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Posted by on Oct 30, 2015 in Crossfit, Lifting and Crossfit, Master, Mobility, Music and Rants, Olympic Lifts, Rant, Recovery, Strength Training, WOD

Deep, Deep, Deep Off Season

Deep, Deep, Deep Off Season

Here’s the deal. I’m not quitting Crossfit outright, but I am taking a rather extended break for reasons I’ve touched on previously. Primarily, for the type of Competitive Exerciser I want to be, I just don’t have the time and energy right now to do all the things required, not just the workouts but the recovery and planning. It requires a lot of energy, more than ever before. What I’ve learned over the last 6 months is that beating your head against a wall like that doesn’t really make you a happy, fulfilled person. Lately I’ve simplified my goals, probably down to the simplest they’ve ever been. In a weird, big picture way, they are still Crossfit oriented, but for the next year, until I’m done with school, the goal is to move better, work on skills, and get as strong as possible without adding unnecessary weight. Pretty cut and dry I think. This way, when I graduate in December 2016, I can turn my attention back to Crossfit and hopefully be in solid enough shape to make a run at the 2016 Open. For now though, I needed to get rid of that negative energy, that feeling of failure, and that frustration. So I have.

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With that said, I think a lot of people could benefit from this train of thought. And by a lot of people I mean a lot of people doing Crossfit, either for sport or for exercise, very few are truly strong enough to be competitive, but insist on doing metcon after metcon as the solution. Perhaps you’re in the genetic elite that can condition their balls off (or ovaries if you’re of the female persuasion), and still get stronger. I’m not in that category, nor probably are you, because its a fraction of a percent, you’d know by now, it’s not just hiding waiting to come out. The point is, getting stronger never hurt anyone in sport, save for maybe marathoners, but in general being stronger makes you more athletic, more powerful, and gives you more room to do more work. The biggest improvement I ever made in Crossfit is when I was doing the most strength work, and then stopped to focus on conditioning and skills. Partitioning your time can be much more effective than trying to do everything at once. In a way I’m sort of justifying this choice to myself, but in reality it’s already been made so it doesn’t really matter.

A video posted by Daniel Nolan (@grizzlystrong) on

The other half of the equation here is of course diet. I’ve been on some sort of macro template for athletic performance for better than a year. The funny part is they really aren’t all that different, look at your lean body pass, assess your activity level, do some napkin math and boom here’s what you eat. The problem was really paleo. Paleo is a great starting template for someone trying to eat healthier, and provides an adequate amount of energy for the average person. Most of us aren’t average people, we have greater than average energy expenditure, we have greater than average muscle mass, we’re greater than average. Obviously you can still be paleo and train for athletics, but it requires some hard effort and thought, I’ve written about this before so I won’t break it down again. Let’s look at some specifics.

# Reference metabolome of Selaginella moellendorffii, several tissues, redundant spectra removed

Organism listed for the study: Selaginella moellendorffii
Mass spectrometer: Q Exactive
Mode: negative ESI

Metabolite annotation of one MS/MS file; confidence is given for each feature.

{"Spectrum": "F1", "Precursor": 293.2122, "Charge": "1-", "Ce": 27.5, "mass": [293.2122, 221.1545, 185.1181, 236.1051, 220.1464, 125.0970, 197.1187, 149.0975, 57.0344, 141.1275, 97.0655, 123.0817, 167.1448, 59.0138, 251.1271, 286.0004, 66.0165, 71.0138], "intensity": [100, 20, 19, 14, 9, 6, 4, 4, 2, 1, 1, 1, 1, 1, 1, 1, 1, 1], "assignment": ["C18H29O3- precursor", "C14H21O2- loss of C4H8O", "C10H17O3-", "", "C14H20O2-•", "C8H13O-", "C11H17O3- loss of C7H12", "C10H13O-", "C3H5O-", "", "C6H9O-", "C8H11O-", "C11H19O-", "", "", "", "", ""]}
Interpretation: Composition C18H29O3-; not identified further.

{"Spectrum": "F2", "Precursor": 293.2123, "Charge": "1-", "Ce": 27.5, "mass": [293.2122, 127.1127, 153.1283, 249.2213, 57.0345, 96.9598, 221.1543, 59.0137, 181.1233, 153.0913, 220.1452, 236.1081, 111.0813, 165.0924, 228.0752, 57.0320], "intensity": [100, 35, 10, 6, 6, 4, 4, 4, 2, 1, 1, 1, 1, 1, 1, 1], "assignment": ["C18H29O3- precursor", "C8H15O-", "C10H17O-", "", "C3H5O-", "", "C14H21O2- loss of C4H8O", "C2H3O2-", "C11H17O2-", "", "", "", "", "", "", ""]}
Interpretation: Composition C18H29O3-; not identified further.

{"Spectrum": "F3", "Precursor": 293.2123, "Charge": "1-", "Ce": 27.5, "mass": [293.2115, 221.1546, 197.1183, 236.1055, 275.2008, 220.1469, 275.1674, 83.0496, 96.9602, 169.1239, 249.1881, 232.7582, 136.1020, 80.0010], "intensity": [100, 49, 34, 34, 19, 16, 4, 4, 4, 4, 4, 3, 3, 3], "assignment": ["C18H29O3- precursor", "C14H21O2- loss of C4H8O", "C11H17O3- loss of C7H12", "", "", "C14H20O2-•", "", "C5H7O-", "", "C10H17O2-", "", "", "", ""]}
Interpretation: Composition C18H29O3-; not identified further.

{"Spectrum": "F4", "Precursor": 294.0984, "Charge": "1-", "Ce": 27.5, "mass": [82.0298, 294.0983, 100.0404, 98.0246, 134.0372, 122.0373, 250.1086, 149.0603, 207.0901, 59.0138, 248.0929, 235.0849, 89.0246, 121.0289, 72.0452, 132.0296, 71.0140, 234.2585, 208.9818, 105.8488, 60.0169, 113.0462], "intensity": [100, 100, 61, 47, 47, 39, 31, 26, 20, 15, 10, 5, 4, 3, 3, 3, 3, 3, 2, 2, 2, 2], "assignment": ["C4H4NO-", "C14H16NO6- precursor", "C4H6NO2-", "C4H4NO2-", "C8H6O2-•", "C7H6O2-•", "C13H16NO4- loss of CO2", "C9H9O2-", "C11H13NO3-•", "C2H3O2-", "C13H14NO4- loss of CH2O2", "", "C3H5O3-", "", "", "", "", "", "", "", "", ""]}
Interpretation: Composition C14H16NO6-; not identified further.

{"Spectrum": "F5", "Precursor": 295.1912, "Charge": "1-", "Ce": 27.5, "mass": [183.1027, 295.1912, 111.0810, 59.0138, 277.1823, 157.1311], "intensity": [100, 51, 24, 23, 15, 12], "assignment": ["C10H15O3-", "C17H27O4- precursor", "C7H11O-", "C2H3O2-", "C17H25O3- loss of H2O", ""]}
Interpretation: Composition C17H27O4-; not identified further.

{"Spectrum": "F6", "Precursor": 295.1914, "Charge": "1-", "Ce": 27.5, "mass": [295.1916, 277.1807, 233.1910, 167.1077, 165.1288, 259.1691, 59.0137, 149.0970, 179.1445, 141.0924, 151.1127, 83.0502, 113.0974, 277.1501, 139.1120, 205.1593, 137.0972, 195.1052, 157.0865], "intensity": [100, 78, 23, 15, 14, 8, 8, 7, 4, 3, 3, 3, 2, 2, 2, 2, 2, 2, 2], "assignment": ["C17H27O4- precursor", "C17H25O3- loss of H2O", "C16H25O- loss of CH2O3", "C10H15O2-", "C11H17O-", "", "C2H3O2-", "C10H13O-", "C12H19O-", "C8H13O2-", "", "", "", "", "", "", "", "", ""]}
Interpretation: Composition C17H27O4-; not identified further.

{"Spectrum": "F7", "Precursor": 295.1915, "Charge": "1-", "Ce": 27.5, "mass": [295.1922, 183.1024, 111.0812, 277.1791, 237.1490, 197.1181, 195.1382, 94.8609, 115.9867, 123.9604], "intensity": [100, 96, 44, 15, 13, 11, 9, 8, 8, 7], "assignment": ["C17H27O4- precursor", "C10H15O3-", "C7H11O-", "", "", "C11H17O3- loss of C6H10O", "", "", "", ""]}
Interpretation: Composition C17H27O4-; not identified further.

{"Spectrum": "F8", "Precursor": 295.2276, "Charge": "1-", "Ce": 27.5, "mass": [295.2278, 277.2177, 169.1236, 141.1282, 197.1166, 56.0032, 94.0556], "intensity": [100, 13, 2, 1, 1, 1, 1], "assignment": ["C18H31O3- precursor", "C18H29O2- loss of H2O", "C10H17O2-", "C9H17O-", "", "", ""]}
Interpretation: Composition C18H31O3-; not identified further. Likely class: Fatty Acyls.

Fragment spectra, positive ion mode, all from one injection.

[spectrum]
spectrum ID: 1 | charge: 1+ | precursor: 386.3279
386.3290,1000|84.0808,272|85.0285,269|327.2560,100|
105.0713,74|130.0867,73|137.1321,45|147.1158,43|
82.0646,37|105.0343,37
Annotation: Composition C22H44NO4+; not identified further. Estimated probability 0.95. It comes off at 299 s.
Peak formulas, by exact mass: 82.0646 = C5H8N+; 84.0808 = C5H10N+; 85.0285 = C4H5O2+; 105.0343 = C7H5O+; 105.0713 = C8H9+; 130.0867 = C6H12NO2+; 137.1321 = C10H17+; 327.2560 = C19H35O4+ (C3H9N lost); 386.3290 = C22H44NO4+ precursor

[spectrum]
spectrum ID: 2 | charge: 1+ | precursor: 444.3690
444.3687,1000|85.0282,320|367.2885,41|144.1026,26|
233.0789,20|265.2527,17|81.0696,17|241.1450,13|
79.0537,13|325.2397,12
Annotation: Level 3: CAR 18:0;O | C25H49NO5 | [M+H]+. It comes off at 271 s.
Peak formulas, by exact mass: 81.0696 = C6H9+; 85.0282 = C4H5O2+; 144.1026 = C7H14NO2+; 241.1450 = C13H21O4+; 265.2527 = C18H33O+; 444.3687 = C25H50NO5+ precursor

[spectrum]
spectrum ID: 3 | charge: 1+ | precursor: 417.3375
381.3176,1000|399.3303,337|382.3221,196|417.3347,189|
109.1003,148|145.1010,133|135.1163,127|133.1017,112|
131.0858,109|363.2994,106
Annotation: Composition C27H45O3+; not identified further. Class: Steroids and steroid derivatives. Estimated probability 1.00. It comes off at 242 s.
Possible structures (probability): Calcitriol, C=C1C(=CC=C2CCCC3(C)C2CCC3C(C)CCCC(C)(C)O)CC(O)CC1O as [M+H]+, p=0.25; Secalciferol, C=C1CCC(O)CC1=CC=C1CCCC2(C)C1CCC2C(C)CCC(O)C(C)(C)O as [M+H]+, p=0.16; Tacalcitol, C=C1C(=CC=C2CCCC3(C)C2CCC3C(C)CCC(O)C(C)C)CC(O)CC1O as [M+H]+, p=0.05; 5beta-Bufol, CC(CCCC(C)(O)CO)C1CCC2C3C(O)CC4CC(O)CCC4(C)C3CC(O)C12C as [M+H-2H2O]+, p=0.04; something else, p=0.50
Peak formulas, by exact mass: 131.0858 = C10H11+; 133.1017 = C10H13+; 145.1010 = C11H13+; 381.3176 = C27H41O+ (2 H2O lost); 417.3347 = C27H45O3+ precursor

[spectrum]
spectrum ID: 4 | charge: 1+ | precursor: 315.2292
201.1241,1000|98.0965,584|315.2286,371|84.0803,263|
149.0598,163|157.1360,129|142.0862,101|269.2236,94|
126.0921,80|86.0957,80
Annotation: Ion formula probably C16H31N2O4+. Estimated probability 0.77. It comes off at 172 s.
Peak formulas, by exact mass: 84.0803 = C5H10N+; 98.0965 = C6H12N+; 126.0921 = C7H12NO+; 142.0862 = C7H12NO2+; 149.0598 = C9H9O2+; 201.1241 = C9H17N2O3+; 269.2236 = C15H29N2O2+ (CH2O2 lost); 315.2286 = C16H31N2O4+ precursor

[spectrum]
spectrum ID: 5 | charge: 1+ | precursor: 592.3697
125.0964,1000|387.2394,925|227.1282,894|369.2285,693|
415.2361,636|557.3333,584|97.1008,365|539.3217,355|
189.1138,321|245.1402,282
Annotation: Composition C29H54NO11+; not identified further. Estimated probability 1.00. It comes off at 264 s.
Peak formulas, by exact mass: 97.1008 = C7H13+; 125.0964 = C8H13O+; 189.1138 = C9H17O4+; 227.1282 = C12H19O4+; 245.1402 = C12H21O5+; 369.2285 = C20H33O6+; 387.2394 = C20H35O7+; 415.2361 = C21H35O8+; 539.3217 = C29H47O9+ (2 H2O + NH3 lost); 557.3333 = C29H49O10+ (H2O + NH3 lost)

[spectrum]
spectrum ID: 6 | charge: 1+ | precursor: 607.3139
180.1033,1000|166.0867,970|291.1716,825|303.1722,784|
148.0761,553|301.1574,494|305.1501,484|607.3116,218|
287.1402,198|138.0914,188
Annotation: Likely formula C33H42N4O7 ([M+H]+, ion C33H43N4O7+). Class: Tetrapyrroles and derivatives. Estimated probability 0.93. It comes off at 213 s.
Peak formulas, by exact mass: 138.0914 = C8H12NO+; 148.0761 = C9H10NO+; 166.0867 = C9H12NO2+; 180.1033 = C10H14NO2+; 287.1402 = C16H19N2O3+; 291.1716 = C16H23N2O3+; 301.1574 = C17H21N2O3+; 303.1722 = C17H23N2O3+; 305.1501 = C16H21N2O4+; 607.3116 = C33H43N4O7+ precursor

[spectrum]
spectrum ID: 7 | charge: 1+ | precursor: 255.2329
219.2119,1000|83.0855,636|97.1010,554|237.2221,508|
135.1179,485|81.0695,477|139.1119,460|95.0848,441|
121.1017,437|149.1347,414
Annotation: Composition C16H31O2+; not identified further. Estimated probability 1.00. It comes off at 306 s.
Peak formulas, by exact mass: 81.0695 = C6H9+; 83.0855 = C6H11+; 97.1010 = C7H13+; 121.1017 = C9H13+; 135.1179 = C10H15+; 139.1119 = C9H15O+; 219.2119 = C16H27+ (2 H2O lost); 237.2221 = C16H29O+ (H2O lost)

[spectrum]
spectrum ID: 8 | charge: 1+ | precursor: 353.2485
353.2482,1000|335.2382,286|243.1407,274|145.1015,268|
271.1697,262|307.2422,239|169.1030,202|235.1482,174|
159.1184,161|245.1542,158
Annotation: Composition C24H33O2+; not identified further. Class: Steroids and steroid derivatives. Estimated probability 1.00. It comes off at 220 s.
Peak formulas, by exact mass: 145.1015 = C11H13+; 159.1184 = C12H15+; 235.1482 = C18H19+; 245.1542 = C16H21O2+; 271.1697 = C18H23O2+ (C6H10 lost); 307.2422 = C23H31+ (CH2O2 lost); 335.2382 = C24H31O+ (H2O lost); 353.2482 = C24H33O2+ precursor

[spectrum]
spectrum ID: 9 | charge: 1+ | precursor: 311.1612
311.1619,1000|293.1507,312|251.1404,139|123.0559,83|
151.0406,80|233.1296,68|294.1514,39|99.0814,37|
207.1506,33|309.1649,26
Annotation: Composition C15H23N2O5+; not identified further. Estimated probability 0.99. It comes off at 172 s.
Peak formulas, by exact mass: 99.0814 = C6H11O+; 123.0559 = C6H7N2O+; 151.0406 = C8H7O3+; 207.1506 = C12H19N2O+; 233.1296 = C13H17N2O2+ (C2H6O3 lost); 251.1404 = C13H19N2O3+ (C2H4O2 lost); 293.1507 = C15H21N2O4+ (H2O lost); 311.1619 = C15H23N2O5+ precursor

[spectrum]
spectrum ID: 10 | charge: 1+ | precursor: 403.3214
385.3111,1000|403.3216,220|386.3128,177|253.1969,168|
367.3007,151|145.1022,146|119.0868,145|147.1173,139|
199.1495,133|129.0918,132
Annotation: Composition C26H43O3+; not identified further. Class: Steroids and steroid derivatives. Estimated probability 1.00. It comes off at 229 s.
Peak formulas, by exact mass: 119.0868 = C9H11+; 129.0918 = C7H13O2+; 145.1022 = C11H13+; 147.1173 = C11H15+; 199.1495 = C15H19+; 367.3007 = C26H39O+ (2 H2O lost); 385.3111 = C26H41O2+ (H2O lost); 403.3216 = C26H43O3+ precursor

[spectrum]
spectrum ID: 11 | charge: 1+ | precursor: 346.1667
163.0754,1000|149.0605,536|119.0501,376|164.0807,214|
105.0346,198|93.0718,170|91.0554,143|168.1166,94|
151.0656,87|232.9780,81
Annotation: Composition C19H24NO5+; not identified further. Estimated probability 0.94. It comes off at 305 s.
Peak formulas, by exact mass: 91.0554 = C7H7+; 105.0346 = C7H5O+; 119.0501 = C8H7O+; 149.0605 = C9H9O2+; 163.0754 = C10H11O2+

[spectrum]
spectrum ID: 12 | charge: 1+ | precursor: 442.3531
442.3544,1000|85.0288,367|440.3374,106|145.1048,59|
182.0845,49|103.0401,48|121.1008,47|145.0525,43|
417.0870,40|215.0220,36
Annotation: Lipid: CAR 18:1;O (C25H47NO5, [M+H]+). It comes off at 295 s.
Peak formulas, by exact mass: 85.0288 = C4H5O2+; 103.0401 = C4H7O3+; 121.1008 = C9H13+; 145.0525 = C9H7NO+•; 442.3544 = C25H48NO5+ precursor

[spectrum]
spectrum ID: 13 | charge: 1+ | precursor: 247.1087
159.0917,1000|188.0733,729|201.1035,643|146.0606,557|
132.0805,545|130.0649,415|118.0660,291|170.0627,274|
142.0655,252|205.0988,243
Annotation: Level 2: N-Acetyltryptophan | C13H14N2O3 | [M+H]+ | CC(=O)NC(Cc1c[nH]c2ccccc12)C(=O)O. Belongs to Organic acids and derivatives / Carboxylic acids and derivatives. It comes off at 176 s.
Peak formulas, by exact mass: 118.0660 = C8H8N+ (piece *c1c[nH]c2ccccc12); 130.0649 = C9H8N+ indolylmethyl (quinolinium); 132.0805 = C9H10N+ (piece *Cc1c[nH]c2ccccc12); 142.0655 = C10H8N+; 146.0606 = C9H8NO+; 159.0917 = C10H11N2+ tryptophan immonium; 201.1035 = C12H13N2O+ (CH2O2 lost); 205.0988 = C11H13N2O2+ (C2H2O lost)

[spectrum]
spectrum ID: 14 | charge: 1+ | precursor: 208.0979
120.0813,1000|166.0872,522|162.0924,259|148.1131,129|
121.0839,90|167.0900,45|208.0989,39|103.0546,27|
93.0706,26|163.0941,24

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When I was training twice a day, about a year ago, I was following the guidelines of Dynamic Nutrition, and I was doing quite well, my target caloric intake per day was 3800 calories, 210-260g of protein, and a minimum of 215g of carbs, with the rest coming from fat. This was a vague guideline but I did alright with it, but I didn’t get enough carbohydrates, and the ones I was getting were centered around training, which wasn’t a bad thing in itself, but eventually wore me down. Tracking an average day was something like this 3652 calories, 338g carbs, 272g, protein. I ate like this for a long time, truthfully I’m not sure why I stopped. I switched to the RP diet when I got back from Italy, which had similar recommendations, with slightly different carbohydrate timings, and volume, eating large amounts close to training, and smaller amounts as you got further from training (not giving away many secrets here). The problem I had with it, is that there was almost too much freedom, I needed something dumber, the mix and match style just made meal prep too difficult, and my training schedule meant I had 3-4 templates to follow, which was similarly overwhelming. I know, boo hoo, diets are soooo hard. The last 8 weeks I was doing carb cycling, which is probably the least I’ve eaten in the last year, with some days carbohydrate intake being as low as 100-150g, and calories similarly lower. Now the real question is why am I rehashing the last year of diets, well I think its an opportunity to learn from my wandering, if you have something that works, just keep doing it. Finally, now I’m following a diet outlined by Charles Poliquin’s BioPrint courtesy of the one and only James Harris, which is super interesting, and requires weekly weigh-in’s with bodyfat caliper testing. My training day calories are 4,072 (the most I’ve ever consumed), with 311g of protein, 136g of fat, and 400g of carbohydrates (also the most I’ve ever eaten). The funny part is I don’t feel like I’m eating a lot, and I’m actually pretty hungry usually, that’s good right? Am I dying? Better WedMD this…. Cancer?! I knew it! Sorry cancer isn’t funny.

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I think that’s it for not – goals, training, diet, nailed it! Happy Halloween internet friends!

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